Troubador: OK, now let us turn to the old world in Europe. I know you have been working on a new system to improve customer service there. Is this system now up and running?

Herr Cramer: Yes, the good news is that we have made a strong start with the new system, even though it’s not yet at the final stage. One of the things we have focused on most strongly concerns communication with the customer.

Troubador: I can tell you from what Birdforum members have posted over the last few years that communication is absolutely crucial. Customers are concerned when their binoculars leave them and want to know they arrived safely, and it is the same when the binoculars are returned: they want to know when they left the service centre. Not to mention the questions of cost and warranties.

Herr Cramer: This is exactly our experience too and this is what our new systems have been designed to address. Within Zeiss Group we have a system called SAP which enables automatic recording and handling of issues with Zeiss products, but this system is set-up to focus on a Business-to-Business relationship because this is the largest part of Zeiss Group business: when we sell, for example, an industrial metrology product to a car maker, we know who the customer is and where the product will be used, and its history. With Sports Optics products, they are sold to a sister company or agent, then to a dealer and only then to an end-customer, who may not register the product and who may sell it to someone else later. We are implementing a highly complex interface between SAP and another CRM (customer-relation management) system in order to deal with our end-customers, so that we can take advantage of its automated recording of the progress of repairs, and automatic generation of appropriate emails, such as ‘we have received your binos’ all the way through to ‘your binos left us today on their way back to you’.

This means after the email confirming receipt of the binos, when the technician removes the bino from stock to work on it, the customer will get an automatic email to say this has happened and to say when to expect an inspection report. In fact each email will report not only what is happening now, but also what will happen next. In this way we will keep the customer informed and fully up to date.

The next step will need a lot of work on our systems onto which we will need to load the over 100,000 items which are the products and spare parts we make and have made in the past, so that the system can handle the details of each repair. In particular, we want to simplify the inspection report which in the past has listed every single component part involved in the inspection and proposed repair, and for 95% of our customers it has been more confusing than helpful, as they usually just want to know about the problem which cause them to send in the bino. So although there will be a full inspection report listing all of these things for internal use within Zeiss, the customer will simply see a report which will address the reason why the bino was sent in (for example, ‘the focus wheel torque is not satisfactory’) and what the cost to fix this will be, or whether this is covered by warranty. In addition, we might have noticed some other issues which we will list and leave it to the customer to decide whether to proceed with these or not. It is our ambition that this inspection report is no longer than one page and very easy to understand.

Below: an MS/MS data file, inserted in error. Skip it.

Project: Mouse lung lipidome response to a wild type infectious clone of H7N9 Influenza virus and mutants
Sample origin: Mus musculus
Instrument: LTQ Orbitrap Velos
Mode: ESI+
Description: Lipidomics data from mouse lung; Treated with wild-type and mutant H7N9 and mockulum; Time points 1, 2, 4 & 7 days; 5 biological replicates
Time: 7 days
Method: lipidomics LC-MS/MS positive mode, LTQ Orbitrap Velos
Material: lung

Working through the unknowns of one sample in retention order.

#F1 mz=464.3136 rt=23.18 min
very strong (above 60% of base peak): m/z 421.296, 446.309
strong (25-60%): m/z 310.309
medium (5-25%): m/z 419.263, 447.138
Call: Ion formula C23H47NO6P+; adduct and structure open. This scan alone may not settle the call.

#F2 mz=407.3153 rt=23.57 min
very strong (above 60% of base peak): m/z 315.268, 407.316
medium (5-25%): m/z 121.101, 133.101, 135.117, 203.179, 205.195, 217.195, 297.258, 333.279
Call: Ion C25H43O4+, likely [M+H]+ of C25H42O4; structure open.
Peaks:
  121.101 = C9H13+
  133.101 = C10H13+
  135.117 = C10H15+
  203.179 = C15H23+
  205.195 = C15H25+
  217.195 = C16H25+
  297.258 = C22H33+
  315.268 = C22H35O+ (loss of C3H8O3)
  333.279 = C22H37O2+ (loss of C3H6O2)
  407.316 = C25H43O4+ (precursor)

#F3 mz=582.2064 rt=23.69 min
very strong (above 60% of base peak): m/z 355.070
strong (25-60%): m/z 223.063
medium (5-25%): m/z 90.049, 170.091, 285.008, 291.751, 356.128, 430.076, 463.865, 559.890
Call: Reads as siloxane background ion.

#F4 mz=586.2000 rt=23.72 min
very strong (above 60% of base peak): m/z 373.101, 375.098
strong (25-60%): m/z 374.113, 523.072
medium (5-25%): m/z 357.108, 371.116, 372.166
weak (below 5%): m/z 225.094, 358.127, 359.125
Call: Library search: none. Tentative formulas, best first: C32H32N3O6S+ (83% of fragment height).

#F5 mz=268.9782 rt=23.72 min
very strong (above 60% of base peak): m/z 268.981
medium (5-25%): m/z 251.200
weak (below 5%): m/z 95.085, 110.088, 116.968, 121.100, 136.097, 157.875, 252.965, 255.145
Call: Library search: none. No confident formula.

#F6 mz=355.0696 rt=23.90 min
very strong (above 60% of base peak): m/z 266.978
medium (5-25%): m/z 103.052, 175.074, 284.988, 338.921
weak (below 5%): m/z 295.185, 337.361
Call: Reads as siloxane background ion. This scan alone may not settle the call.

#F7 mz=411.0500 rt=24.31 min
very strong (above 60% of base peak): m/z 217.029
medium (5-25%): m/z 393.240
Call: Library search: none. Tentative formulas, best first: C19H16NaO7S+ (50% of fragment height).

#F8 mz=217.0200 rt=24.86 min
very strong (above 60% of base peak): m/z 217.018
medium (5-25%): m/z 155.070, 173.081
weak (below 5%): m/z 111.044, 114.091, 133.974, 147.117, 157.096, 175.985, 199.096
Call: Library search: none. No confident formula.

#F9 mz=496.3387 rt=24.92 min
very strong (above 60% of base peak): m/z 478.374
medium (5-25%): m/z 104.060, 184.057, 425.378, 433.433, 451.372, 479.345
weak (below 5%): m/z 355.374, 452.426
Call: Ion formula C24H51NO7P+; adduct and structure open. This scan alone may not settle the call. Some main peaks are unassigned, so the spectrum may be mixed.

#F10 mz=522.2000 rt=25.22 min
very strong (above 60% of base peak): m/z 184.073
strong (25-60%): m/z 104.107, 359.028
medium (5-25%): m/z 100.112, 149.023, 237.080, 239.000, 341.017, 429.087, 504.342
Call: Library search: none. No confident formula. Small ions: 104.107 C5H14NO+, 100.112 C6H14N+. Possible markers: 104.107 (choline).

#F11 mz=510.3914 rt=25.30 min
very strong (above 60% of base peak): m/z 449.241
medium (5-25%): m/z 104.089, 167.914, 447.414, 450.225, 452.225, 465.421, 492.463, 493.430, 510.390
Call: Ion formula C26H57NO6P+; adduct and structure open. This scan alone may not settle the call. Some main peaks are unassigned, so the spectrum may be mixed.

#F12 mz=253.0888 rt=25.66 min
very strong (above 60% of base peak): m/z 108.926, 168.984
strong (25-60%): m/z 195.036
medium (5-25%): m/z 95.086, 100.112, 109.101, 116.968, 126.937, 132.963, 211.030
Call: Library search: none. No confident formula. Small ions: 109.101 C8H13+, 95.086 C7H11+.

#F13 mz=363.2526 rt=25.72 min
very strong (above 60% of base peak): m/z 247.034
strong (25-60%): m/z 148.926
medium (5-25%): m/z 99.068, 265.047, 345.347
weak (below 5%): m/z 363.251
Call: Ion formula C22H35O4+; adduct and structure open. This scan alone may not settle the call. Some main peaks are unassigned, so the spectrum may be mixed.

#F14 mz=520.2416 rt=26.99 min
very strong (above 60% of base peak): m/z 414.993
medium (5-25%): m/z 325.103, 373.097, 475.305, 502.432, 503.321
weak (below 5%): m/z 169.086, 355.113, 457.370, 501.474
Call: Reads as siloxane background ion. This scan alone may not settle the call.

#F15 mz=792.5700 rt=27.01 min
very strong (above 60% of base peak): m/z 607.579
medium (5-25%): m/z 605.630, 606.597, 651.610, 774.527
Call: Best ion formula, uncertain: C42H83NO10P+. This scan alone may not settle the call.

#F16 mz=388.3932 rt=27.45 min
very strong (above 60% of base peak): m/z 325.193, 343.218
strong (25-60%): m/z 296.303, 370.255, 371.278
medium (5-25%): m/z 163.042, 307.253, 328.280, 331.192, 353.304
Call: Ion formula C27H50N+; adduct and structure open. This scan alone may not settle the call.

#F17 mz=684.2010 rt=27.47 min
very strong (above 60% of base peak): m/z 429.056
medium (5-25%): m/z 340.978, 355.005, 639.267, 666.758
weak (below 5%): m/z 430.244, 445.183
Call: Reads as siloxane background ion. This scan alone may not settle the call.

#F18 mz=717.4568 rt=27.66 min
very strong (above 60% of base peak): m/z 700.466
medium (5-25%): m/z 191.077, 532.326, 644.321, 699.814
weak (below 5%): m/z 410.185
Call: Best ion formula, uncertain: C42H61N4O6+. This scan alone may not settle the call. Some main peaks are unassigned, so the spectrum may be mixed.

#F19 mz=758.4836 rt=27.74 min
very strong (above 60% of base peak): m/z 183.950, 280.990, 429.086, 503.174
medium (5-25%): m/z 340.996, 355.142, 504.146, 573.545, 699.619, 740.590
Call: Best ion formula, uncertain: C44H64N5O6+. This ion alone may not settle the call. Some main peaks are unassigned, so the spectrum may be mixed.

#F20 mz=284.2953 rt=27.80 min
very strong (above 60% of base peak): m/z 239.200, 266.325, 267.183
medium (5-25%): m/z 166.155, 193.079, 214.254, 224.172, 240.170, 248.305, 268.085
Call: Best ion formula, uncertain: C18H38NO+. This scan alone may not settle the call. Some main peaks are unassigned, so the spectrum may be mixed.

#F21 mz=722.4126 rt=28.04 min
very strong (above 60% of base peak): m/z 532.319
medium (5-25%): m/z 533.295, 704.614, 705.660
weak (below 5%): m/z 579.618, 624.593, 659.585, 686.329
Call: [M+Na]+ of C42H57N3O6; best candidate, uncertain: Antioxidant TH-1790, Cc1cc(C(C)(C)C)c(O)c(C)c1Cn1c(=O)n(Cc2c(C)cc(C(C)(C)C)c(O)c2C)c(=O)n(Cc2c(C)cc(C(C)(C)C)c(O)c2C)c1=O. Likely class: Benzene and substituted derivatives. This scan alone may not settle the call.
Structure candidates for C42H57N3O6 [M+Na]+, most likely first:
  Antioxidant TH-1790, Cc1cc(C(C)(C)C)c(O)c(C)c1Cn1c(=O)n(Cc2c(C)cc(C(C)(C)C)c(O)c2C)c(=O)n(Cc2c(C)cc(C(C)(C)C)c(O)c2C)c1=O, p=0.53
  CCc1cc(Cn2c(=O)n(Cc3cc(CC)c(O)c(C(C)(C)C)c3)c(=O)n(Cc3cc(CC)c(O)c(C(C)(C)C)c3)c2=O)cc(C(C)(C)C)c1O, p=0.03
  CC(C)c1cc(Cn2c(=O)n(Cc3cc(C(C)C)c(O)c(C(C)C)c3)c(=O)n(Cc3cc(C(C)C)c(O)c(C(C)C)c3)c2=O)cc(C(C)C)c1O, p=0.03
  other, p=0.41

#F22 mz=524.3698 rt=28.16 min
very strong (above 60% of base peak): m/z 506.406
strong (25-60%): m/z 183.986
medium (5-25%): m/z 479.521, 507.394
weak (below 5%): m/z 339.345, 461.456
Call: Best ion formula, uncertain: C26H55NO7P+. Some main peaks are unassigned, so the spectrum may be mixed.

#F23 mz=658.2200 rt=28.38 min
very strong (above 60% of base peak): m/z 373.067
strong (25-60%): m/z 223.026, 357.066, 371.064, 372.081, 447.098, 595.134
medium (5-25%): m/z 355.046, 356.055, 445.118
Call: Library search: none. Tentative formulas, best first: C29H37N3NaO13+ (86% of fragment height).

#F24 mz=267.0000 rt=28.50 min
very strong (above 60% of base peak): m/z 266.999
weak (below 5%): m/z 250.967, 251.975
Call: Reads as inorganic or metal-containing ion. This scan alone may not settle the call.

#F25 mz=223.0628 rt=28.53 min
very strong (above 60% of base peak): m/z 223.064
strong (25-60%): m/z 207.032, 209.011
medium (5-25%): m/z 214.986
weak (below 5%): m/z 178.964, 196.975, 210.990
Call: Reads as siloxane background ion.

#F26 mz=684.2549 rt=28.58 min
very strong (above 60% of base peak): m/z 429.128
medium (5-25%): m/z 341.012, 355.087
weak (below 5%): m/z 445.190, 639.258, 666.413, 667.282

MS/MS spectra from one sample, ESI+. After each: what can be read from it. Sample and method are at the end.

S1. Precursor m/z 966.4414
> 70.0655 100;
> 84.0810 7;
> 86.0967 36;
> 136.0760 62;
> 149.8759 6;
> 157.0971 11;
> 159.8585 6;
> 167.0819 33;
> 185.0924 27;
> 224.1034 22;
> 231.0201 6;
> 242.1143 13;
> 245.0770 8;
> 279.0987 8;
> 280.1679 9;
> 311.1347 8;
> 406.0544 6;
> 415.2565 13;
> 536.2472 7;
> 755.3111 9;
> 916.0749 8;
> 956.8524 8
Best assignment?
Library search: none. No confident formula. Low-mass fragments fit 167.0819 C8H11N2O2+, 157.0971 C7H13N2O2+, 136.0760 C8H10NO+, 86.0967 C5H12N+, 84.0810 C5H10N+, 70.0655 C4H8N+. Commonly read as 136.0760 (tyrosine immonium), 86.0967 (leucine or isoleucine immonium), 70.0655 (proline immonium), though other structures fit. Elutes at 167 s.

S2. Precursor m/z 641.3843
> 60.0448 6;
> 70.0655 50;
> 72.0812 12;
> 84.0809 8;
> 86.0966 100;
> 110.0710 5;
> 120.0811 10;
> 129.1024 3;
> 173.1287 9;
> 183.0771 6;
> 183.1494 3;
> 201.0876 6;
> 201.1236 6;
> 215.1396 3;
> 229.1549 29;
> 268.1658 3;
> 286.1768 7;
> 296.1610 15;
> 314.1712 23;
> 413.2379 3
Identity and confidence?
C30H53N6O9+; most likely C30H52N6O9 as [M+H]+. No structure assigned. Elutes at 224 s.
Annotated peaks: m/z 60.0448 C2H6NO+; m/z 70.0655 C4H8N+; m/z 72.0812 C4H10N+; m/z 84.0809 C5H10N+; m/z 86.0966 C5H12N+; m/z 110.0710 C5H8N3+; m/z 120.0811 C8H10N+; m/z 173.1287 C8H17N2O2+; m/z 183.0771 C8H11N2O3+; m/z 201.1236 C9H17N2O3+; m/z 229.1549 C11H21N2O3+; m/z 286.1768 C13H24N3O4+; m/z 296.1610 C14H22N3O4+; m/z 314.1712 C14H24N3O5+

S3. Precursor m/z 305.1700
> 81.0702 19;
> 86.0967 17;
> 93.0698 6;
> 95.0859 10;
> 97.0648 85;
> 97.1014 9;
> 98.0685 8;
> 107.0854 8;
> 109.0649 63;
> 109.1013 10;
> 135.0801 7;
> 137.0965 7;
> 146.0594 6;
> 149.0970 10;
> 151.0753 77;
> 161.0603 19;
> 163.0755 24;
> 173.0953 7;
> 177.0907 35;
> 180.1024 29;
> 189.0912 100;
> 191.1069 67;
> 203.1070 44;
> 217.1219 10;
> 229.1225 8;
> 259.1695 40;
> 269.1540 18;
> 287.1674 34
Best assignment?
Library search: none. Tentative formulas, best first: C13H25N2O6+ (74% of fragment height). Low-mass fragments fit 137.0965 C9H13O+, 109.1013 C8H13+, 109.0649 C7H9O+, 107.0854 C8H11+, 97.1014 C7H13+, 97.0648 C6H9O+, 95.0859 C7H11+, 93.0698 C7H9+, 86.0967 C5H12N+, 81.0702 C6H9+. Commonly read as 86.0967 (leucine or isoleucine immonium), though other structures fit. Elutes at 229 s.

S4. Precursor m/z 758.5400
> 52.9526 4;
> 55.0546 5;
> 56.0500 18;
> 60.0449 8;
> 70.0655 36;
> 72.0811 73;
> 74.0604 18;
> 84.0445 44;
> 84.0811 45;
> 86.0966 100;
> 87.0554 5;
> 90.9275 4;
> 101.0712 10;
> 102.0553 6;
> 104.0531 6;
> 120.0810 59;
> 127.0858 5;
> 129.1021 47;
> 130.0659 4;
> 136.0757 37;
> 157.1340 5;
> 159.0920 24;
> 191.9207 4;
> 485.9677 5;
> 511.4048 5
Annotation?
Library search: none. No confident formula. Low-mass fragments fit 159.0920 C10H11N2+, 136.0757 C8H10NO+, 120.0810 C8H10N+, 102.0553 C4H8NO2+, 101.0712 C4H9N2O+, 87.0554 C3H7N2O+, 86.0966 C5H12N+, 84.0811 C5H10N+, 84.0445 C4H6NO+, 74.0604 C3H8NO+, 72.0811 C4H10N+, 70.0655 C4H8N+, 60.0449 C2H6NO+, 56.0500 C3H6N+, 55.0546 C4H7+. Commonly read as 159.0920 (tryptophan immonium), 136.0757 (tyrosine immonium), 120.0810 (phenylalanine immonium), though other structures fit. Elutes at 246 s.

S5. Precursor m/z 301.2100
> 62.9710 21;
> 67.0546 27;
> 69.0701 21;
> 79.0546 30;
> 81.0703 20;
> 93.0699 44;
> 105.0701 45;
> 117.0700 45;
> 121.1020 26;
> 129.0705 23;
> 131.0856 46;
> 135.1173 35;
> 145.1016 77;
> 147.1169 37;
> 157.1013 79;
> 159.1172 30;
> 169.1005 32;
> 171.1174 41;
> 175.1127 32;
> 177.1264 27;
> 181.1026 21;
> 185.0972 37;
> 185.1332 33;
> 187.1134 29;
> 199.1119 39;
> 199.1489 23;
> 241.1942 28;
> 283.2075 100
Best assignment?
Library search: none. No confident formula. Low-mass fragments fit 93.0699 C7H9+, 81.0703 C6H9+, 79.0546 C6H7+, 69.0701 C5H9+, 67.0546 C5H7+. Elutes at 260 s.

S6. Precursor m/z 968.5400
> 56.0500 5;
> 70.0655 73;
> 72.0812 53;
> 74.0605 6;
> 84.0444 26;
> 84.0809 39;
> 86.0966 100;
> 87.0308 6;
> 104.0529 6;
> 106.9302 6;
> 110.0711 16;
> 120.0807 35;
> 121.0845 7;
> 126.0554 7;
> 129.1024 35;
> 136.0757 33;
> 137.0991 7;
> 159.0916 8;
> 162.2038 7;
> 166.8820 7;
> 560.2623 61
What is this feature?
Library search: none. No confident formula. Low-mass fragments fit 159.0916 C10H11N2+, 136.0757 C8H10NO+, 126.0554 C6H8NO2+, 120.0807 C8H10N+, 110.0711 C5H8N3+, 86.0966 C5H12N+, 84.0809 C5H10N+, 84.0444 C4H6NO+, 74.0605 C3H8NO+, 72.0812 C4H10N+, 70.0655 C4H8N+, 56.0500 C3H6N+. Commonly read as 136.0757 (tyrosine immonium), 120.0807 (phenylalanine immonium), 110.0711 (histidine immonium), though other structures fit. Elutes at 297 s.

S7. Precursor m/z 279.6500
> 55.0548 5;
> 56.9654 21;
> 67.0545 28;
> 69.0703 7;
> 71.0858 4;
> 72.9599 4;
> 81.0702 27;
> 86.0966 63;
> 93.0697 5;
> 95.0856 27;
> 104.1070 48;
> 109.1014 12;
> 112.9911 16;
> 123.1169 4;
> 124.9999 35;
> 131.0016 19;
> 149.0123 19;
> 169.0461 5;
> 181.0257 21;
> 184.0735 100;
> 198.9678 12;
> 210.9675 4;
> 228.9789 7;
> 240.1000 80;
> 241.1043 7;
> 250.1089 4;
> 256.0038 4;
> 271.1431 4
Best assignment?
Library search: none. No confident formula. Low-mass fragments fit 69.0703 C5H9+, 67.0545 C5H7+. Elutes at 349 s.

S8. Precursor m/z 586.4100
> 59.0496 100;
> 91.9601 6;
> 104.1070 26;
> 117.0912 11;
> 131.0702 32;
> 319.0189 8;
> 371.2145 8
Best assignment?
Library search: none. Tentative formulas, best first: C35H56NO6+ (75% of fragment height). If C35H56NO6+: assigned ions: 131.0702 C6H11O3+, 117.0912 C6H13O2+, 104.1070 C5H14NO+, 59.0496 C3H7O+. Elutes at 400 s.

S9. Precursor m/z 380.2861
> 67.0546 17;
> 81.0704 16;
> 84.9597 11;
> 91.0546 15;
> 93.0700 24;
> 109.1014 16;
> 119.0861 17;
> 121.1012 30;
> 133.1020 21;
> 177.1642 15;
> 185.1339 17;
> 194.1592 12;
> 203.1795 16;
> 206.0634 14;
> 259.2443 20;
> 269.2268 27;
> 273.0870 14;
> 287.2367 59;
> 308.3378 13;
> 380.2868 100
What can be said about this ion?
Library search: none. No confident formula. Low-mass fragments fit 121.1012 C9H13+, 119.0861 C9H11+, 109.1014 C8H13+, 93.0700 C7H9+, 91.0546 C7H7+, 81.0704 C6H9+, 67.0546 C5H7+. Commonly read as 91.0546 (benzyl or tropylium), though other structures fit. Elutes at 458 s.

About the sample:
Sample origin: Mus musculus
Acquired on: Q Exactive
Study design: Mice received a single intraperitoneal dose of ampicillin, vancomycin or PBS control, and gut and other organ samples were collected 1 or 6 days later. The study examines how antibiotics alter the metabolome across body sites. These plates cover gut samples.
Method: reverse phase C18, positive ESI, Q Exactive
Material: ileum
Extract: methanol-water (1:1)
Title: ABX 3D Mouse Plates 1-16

We have our most experienced customer service technicians working on this, and our plan is that this part of the process will be fully operational by the first months of next year.

After each repair we will ask the customer to complete a brief survey and comment on the turnaround time, the cost in relation to the repair and so on. This has just been implemented in the Kentucky, USA and will soon be implemented in Wetzlar. In fact this system has already been working well for the Photographic business, and the feedback about turnaround time has clearly shown that customers see no difference between time in our workshop and shipping time. For them it is all time without their instrument, and this was a major factor in our siting the service centre in Kentucky to minimise transit times.

Troubador: This is clearly a big challenge but achieving this in Europe and the USA is one thing, achieving this on a global basis will be quite another.

Herr Cramer: Yes, it is, and so we have made a start in those two zones because this will bring the benefits to as many customers as possible, as soon as possible. In other parts of the world we will need to modify the approach a little. For example South Africa is a lot of transit days away from Wetzlar so we may need a different level of training and capability there and the same may apply elsewhere. I can foresee a need for 3-4 levels of capability on global basis. And I shouldn’t forget to mention that while I have focused my answers on the systems we are implementing, there are human beings behind the systems, and we are using the skills and experience of our senior Wetzlar personnel to help build training programmes usable across the different markets. All of these changes and developments will take time to achieve, but for now, we have made a good start, but it is only a start and there is still much to do.

Troubador: Thank you for spending so much time to explain these developments to Birdforum, we look forward to updates in the future and wish you every success.



New member
United States
Where and to who may problems with Zeiss Optics repair in Kentucky be reported? I cannot complete a survey after repairs because, after my dealings with the technician in Kentucky, I am requesting my binoculars be returned without repair despite having to spend greater than $50 on sending them in and having them returned. I would have rather sent them to Germany.